I suspect (but cannot prove) that the FHWA will not allow a state to impose tolls only on traffic crossing a state boundary as part of the Interstate System Reconstruction & Rehabilitation Pilot Program, for practical reasons (a single tolling point is likely to cause shunpiking) and for reasons of equity (states should not be allowed to discriminate against interstate travel).
On its face, that may be true, but in practical application, most of the interstates that the states are pushing for this program carry a higher-than-normal percentage of true interstate (or out-of-state) traffic.
H.B., that is correct (at least in most cases). The Virginia proposal to toll I-95 is an exception.
I-80 connects nothing of real significance in Pennsylvania, but it's a major route from the Midwest to NYC.
I've driven almost none of I-80 in Penn's Woods, but from looking at a map, it seems you are correct. "A whole lot of nothing."
Other people that I trust say that long sections of I-80 in Pennsylvania need reconstruction and repair (and probably widening, though that was not included in the PTC/PennDOT proposal that was submitted to USDOT).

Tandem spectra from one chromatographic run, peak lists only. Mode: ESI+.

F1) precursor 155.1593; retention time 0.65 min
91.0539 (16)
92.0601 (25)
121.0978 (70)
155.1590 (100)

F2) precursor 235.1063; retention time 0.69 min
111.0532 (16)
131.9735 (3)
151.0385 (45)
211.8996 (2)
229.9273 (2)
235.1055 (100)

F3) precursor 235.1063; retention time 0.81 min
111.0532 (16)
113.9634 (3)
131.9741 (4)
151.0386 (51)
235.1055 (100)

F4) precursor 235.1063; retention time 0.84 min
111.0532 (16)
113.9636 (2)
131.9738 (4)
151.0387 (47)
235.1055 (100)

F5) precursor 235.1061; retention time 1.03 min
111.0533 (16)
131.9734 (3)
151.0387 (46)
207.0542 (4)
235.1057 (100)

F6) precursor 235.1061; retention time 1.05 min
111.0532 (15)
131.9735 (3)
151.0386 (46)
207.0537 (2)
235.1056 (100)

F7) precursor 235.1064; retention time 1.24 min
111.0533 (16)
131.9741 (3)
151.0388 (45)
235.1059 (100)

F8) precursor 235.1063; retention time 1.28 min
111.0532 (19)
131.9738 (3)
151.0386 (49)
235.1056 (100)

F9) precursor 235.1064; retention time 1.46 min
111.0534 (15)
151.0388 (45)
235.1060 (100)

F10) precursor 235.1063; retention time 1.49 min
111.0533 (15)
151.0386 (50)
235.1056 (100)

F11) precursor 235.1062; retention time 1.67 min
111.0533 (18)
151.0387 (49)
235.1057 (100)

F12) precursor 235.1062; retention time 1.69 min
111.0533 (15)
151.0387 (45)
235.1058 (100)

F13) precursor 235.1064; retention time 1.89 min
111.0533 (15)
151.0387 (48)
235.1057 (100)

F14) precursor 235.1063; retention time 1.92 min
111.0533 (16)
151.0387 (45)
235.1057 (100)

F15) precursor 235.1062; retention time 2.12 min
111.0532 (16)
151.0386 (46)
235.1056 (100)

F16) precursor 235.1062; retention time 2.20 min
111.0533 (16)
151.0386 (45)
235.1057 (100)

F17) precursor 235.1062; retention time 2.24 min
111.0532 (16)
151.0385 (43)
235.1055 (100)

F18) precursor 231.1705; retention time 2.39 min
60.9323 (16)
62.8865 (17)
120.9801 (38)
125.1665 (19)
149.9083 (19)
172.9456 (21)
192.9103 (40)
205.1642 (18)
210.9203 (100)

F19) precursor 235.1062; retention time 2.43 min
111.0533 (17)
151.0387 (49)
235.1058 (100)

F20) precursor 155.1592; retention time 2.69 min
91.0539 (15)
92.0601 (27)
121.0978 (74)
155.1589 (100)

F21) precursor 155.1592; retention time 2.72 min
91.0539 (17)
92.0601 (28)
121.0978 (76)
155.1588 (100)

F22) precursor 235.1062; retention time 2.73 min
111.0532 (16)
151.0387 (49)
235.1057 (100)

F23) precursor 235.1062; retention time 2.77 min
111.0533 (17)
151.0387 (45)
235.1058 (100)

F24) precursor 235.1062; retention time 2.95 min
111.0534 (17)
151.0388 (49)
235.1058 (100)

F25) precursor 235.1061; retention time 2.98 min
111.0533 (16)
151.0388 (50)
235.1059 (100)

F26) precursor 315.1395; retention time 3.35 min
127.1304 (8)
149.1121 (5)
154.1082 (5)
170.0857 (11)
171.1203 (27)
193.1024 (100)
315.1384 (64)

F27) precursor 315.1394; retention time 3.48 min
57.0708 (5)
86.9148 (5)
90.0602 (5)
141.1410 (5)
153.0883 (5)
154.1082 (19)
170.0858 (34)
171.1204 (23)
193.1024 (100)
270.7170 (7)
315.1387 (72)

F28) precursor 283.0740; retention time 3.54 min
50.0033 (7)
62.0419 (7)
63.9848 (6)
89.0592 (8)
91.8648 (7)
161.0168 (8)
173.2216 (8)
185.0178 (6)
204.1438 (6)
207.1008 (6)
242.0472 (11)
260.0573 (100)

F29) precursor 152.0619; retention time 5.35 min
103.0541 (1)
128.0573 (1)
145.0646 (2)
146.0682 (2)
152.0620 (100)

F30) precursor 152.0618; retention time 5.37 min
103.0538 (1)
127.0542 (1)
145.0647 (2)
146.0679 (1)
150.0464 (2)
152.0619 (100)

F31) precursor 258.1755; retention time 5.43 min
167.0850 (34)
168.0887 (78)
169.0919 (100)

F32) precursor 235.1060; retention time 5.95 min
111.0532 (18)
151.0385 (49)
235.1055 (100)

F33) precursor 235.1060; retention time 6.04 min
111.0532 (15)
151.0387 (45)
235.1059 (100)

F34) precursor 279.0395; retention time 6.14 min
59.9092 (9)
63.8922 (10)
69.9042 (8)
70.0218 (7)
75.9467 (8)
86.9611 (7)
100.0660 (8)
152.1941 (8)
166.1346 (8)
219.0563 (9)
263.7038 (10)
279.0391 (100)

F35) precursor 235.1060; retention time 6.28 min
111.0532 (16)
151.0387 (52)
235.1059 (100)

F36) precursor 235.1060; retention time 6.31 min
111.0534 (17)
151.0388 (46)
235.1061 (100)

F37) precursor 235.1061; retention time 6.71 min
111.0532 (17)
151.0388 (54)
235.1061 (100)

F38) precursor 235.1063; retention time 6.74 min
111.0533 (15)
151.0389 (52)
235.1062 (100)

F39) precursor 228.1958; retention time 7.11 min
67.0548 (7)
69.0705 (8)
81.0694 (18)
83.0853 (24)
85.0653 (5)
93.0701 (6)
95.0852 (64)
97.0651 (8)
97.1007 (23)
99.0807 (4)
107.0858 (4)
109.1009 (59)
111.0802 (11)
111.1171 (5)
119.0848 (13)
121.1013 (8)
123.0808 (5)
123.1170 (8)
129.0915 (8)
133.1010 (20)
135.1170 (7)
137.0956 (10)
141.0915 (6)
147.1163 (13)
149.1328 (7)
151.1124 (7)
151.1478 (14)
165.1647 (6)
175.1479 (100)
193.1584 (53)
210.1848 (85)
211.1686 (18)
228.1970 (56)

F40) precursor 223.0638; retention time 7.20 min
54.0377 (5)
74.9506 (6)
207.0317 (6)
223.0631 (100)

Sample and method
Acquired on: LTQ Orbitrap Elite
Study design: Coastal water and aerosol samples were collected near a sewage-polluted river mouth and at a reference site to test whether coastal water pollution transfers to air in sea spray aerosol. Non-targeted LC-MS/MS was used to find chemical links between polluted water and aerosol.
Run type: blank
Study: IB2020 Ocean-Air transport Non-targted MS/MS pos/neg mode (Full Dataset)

I-95 connects nothing of real significance in North Carolina, but it's a major route from Florida to the Northeast.
Absolutely correct. I am one of those users, driving rather frequently from Maryland to South Carolina.
And I know
that long sections of I-95 in North Carolina are badly in need of widening and total reconstruction.
And even though NCDOT has done some remediation work, there are still about a dozen overpasses (mostly around and north of Lumberton) that are too low for Interstate-legal truck traffic.
A toll collection point near the state line would just be a much more obvious symbol of what those states are really trying to do; which is collect tolls from out-of-state motorists who are just passing through.
That's true, though (strange as it sounds), I liked
the PTC/PennDOT proposal for tolling I-80 (I did not
like the proposal to divert most of the I-80 revenue to militantly unionized hourly transit employees in urban areas of Pennsylvanian far from the I-80 corridor, however - nor did the Bush and Obama Administration USDOTs).
Four-wheeled vehicles with E-ZPass transponders would have gotten the first
toll collection gantry they passed on I-80 free of charge, in that way making a fair number of short intrastate trips toll-free.
Did you ever drive the Connecticut Turnpike in the years before it was de-tolled? I did. Even though there was no E-ZPass back then, it was pretty obvious to me that the barrier tolls were located in such a way to allow many local trips on the Turnpike to be free of charge.